Punch Up Your Content Marketing with These Copy Writing Tips
Are you struggle with your marketing copy? Copy if half of every social post. And while we love the art of design (we are biased, after all), we can't underestimate the craft that is copywriting. Good copywriting can be the difference between a public announcement and a pubic announcement. 😬
And while we can't fix typos. We can give some advice on breaking writers block. On writer's block, the marketing genius Seth Godin once wrote:
"I write like I talk and I don't get talker's block." — Seth Godin
Lucky for you, dear reader, I DO get talkers block, which makes me the ideal person to write about writer's block. So here are my top suggestions for coming up with copy to supplement your designs.
Show, Don't Tell
This is one of my favorite writing tips. Years ago, I was lucky enough to be selected for a fiction-writing course. My professor was adamant that we show, not tell the reader what was happening. Here's an example:
Telling: I struggled to earn an A in Professor Coake's writing class.
Showing: Each night I stayed up for hours staring into a Microsoft Word document until prose appeared, to my surprise, by my own hands. I delivered my assignments every Friday with extra room for proof marks, expecting the worse. The following Monday I received my grade–a C.
Show Don't Tell is a great writing practice for long-form writing, like case studies and blogs, but not so much for ad copy. So in marketing, we have a similar tip: sell the sizzle, not the steak. It's a way of describing the product's effect on your consumer rather than the product's features. So ask yourself, does this copy describe the product's features or the benefits of those features?
Stephen King famously wrote, "I believe the road to hell is paved with adverbs.." That's because a strong verb is always better than an adverb.
You might write: Dick quickly ran and Jane slowly walked.
The reader is going to visualize someone running and someone walking.
Instead, write: Dick sprinted and Jane trudged.
Now the reader has a better visualization beyond running and walking.
Adverbs clutter your writing. If you find yourself using too many adverbs try the next tip.
Short, Clear Sentences
Ernest Hemingway would have been a successful ad writer. Hemingway wrote short, clear sentences to illustrate a scene or feeling. He avoided jargon, and his paragraphs were equally short. This is an excellent style for email copy.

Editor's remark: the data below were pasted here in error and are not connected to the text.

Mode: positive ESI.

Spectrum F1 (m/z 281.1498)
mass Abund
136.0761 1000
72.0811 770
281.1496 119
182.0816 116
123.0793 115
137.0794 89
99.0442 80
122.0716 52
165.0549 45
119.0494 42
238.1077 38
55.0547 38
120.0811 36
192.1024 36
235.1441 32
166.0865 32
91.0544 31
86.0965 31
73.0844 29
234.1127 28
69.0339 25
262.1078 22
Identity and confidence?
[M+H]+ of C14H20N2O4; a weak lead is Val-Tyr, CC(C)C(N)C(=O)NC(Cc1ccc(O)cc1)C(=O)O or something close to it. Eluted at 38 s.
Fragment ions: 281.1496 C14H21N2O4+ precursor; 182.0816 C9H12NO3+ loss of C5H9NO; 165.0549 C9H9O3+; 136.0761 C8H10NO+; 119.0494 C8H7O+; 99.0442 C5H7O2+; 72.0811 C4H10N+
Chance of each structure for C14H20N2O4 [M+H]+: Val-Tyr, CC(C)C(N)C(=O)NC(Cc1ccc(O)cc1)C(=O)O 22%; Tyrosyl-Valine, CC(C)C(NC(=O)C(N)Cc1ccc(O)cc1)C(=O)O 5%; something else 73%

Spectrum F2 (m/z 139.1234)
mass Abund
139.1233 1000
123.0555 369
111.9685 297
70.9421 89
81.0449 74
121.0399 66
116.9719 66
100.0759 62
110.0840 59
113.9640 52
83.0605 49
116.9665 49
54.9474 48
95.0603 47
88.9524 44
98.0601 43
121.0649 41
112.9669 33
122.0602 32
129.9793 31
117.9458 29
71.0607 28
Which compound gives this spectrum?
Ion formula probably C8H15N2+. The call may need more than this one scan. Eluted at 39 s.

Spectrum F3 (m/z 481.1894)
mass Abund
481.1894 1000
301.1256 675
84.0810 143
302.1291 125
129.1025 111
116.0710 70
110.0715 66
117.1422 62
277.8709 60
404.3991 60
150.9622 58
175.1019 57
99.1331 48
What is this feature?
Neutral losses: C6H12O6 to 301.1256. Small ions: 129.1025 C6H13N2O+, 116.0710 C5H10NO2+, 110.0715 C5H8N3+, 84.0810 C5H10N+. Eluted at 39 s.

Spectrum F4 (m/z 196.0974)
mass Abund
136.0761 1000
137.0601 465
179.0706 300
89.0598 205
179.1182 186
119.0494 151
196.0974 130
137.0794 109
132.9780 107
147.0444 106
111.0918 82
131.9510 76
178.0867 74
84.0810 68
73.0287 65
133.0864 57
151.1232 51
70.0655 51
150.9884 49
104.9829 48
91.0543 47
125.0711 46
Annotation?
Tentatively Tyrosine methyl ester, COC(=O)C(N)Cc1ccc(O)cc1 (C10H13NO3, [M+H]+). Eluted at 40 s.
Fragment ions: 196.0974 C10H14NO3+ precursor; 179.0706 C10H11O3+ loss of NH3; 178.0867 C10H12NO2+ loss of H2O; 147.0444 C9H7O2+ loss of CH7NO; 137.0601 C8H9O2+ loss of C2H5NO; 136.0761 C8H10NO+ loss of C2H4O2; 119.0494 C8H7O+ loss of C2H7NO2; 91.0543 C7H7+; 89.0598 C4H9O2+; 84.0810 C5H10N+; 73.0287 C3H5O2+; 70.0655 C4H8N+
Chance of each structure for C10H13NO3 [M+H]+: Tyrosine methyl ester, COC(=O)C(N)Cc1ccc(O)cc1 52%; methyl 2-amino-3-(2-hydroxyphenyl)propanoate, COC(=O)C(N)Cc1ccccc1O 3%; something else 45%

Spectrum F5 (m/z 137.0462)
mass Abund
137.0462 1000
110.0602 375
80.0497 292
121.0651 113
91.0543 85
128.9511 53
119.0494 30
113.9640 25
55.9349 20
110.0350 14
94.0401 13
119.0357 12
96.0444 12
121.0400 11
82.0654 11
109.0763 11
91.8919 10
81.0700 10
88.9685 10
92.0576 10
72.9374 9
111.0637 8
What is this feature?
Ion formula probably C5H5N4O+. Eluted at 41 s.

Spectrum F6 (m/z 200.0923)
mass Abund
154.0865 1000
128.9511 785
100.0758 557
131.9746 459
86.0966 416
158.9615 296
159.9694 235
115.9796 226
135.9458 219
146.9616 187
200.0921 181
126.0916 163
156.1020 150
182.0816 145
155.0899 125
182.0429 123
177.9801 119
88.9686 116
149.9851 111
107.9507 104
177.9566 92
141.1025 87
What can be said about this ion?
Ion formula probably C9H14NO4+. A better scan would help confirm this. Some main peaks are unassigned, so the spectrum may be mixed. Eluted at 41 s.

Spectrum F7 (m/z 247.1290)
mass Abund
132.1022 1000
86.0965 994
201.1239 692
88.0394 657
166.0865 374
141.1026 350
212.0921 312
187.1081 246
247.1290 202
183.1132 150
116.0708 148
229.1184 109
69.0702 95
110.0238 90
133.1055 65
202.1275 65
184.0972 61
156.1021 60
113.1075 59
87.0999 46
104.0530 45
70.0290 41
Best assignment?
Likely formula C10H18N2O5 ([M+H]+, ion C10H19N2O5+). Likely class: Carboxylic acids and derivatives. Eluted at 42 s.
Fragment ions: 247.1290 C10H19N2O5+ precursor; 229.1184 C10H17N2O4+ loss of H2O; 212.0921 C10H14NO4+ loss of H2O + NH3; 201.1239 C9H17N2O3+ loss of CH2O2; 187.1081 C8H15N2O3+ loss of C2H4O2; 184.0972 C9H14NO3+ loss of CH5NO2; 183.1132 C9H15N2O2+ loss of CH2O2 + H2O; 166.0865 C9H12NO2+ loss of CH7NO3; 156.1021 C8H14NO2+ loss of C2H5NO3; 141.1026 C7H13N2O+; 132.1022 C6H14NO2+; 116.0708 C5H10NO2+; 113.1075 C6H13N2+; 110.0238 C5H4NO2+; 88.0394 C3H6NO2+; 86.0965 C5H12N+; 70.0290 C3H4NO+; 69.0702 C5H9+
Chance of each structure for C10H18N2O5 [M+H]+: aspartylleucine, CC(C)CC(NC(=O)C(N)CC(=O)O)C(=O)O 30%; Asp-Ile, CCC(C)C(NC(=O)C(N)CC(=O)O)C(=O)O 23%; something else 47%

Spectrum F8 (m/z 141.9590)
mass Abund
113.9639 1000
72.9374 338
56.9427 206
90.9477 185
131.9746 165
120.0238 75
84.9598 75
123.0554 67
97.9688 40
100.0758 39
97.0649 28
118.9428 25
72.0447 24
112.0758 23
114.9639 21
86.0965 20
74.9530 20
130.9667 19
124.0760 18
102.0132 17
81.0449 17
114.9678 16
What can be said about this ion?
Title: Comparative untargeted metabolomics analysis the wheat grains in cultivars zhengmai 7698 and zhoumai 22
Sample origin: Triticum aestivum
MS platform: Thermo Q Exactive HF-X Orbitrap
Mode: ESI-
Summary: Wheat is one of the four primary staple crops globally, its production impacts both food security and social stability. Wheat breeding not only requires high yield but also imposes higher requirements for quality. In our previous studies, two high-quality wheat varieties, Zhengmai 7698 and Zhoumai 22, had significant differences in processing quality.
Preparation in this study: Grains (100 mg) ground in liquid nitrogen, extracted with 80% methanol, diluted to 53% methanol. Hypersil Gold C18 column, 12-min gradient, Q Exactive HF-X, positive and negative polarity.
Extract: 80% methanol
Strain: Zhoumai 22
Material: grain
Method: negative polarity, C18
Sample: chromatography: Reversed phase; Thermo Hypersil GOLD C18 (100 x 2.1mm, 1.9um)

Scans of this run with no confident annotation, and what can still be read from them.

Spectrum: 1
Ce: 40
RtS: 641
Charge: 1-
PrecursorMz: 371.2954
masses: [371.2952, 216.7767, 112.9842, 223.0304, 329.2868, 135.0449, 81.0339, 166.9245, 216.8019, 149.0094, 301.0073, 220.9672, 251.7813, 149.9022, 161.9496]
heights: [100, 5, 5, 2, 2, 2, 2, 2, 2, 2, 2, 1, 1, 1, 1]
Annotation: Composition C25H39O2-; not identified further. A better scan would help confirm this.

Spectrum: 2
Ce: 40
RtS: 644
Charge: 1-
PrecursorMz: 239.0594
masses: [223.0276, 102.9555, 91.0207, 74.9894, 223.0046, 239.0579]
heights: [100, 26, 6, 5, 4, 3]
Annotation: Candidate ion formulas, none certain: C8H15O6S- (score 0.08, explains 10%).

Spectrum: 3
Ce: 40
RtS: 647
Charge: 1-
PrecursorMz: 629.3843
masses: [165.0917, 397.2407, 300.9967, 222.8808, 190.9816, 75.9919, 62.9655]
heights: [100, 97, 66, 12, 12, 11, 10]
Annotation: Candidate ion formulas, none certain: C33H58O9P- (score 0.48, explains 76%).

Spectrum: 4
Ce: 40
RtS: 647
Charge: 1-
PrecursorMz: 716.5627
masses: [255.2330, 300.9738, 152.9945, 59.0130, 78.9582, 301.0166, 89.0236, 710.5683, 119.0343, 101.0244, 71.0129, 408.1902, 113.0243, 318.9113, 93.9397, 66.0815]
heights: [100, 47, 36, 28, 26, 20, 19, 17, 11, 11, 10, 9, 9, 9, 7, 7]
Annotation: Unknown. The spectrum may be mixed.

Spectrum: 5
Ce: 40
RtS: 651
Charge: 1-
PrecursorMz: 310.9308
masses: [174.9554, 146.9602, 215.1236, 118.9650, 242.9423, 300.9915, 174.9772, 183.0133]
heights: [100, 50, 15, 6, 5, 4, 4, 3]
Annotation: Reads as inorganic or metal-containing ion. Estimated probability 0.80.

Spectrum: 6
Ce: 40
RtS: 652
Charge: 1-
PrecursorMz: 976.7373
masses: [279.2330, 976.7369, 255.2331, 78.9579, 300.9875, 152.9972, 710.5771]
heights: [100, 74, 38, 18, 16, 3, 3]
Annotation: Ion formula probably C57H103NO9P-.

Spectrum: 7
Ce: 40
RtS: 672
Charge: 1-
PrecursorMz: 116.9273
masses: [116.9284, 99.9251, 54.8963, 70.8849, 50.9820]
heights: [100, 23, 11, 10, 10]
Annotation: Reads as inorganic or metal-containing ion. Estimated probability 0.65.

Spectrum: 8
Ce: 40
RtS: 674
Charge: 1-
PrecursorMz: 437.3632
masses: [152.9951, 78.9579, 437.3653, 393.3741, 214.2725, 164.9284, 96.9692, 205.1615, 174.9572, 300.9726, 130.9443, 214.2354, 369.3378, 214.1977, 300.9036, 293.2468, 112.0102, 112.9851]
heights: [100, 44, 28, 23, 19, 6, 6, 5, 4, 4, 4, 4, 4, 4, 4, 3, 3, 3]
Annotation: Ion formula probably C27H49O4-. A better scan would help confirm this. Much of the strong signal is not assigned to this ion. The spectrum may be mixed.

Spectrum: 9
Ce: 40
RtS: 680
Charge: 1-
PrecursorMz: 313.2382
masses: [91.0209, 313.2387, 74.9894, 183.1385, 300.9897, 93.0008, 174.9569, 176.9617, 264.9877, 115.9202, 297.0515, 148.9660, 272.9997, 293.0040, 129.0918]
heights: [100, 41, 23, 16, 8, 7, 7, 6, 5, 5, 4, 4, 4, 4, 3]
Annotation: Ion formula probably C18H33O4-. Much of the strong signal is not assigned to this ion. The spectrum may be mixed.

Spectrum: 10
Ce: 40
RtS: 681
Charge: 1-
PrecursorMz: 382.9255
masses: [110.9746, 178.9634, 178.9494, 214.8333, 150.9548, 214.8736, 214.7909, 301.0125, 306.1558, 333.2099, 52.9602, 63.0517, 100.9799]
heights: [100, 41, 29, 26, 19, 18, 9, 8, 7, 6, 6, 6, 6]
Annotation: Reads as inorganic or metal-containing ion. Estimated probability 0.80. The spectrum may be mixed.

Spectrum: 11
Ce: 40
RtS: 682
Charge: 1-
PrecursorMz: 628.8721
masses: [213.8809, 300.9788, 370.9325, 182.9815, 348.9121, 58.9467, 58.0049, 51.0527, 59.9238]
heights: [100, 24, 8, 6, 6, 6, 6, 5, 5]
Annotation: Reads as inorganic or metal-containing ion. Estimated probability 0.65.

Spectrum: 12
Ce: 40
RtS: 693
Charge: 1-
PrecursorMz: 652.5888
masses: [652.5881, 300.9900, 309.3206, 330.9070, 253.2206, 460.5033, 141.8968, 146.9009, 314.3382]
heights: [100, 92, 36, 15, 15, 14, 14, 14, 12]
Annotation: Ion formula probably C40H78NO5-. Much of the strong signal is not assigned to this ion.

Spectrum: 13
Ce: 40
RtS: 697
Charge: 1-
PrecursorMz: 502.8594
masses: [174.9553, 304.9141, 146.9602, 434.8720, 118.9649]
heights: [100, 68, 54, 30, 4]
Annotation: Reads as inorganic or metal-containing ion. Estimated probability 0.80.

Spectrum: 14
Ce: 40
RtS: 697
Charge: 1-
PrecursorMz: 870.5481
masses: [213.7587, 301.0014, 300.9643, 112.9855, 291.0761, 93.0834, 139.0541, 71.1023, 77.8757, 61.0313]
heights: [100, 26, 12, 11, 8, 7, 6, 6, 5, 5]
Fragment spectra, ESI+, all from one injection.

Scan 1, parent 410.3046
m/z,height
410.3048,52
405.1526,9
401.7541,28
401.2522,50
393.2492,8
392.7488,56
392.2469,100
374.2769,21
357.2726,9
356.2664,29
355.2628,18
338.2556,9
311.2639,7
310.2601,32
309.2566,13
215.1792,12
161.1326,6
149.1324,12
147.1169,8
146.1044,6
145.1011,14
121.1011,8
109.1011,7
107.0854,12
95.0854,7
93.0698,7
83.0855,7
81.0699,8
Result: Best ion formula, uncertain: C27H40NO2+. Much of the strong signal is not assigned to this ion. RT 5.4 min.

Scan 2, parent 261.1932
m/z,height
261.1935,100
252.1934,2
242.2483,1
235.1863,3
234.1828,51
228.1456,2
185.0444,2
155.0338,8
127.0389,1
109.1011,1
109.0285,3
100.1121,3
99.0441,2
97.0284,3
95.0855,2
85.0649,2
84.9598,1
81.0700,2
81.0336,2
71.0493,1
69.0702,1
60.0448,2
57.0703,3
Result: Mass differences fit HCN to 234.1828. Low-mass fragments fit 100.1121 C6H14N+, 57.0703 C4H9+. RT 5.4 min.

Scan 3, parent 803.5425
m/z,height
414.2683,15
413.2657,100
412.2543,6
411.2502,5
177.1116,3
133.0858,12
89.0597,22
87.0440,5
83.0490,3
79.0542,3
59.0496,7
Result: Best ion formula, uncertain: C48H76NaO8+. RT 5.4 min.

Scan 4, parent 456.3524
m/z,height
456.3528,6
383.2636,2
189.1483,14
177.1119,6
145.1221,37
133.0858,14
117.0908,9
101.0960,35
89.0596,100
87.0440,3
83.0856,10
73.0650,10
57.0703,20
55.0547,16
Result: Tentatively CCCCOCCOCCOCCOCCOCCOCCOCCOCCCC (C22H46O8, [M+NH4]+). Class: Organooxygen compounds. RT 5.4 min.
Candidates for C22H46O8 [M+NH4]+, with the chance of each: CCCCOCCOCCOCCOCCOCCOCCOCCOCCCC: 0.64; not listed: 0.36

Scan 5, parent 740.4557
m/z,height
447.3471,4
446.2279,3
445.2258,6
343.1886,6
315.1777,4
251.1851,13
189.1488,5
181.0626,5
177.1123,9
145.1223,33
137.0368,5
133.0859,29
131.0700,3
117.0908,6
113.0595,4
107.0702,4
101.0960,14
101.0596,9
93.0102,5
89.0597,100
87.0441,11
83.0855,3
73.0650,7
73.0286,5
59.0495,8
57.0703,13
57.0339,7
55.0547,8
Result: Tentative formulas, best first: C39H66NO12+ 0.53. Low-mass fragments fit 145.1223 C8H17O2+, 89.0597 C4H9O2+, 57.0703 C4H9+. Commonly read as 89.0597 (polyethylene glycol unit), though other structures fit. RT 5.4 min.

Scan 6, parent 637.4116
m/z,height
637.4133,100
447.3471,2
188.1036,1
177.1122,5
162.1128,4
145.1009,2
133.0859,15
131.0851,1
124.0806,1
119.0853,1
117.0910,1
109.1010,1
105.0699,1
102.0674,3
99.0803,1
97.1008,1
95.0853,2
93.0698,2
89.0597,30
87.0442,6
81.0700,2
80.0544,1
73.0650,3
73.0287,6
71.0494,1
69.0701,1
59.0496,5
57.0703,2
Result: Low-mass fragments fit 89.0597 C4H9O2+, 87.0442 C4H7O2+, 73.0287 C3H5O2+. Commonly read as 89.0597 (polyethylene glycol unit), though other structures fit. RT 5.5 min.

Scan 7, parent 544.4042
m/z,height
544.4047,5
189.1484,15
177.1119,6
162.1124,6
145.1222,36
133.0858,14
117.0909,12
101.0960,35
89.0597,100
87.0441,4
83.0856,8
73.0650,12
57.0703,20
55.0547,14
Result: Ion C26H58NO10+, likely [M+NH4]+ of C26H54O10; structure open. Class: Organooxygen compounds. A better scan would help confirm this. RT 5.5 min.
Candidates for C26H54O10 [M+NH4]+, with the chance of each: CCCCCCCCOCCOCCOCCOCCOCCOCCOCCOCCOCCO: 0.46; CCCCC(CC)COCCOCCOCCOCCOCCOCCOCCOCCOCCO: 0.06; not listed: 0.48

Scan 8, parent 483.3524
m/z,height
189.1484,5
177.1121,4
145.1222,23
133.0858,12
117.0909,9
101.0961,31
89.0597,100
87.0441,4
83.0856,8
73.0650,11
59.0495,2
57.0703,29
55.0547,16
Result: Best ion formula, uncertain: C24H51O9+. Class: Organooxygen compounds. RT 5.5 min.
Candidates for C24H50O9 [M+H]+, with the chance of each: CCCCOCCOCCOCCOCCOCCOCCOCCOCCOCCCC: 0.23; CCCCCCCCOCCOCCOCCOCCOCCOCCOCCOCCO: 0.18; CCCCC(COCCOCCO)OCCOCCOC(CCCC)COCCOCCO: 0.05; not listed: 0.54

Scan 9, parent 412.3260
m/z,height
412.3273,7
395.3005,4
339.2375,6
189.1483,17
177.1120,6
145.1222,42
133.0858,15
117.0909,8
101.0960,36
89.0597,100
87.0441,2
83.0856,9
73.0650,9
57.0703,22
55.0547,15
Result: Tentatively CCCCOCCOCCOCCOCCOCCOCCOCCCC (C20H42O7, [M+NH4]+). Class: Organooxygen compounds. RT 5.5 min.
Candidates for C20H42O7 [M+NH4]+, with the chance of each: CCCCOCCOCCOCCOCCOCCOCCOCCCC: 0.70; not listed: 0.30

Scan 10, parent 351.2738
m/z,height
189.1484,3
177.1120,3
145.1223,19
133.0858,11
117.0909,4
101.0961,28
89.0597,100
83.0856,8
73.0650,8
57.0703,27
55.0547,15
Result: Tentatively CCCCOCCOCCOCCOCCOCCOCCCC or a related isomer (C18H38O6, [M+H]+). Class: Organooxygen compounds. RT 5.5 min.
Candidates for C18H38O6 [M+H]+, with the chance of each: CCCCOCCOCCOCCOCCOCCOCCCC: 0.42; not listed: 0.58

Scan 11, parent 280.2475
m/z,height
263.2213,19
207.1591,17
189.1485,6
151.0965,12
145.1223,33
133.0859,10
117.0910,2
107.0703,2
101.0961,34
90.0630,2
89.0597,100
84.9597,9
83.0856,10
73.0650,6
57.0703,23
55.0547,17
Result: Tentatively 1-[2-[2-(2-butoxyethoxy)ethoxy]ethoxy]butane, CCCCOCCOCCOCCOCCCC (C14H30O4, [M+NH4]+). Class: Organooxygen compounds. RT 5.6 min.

Rewriting is a great way to keep your copy short. Next time you draft an email, rewrite the email and make it half as long. Then do it again. You find ways to cut out adverbs, improve clarity, and cut the fluff.
Remember, a consumer's attention span is short. Keep your sentences and paragraphs equally short.
Use a formula
In marketing, we love a good formula to standardize our content. Here are a few great formulas to write common marketing headlines.
[What you do] + [what makes you unique] + [Geographic reach]
Ex. An interior design firm specializing in the Maximalism design style serving the Bay Area.
Promise to your consumer
[End result the customer wants] + [Specific period of time] + [Address objections]
Ex. We'll find your dream home in less than 30 days, or we'll take 20% percent off our commission fees.
[What something is] + [What something does]
An annual plumbing subscription for rental agencies that promises 24/7 access to our fleet of plumbers 365 days a year.
Among [target market], [x] is the brand of [frame of reference], that [point of difference] because [reason to believe].
Ex. Among rock climbers, Climbing Turtle is the brand of climbing harnesses that offer the most protection because each harness is reinforced with Dyneema® fabric.
Jargon doesn't belong in your copy. The great ad writer, David Ogilvy had this to say about the use of jargon, "Never use jargon words like reconceptualize, demassification, attitudinally, judgmentally. They are the hallmark of a pretentious ass."
Ask yourself, will the average consumer know what this word means?
The exception to this rule is the consumer. If you're selling legal firm management software, you might sprinkle in some legal jargon. If you're selling particle accelerators, you might use some physics jargon, or whatever it is that particle accelerator operators use to talk about their work.
Don't Bury the Lede
In journalism, the lede is the who, what, where, when, and why, condensed into a single sentence. It's the most important single sentence of any story. As a reader, you want to see the lede in the first paragraph, if not the first sentence.
Some writers will bury a lede to get you to scroll further down the page. This is especially true for publications that rely on ad views for revenue.
In marketing, this should be more of a philosophy than a rule. If you're writing a white paper, you may need to set the scene before presenting your argument. But if you're writing a blog post and your headline promises an answer to a common question–make sure you give the reader the information they're looking for in the first paragraph. Likewise, if you're writing a social post, you might ask the reader to "Click here to learn more." Make sure the lede is evident on your landing page.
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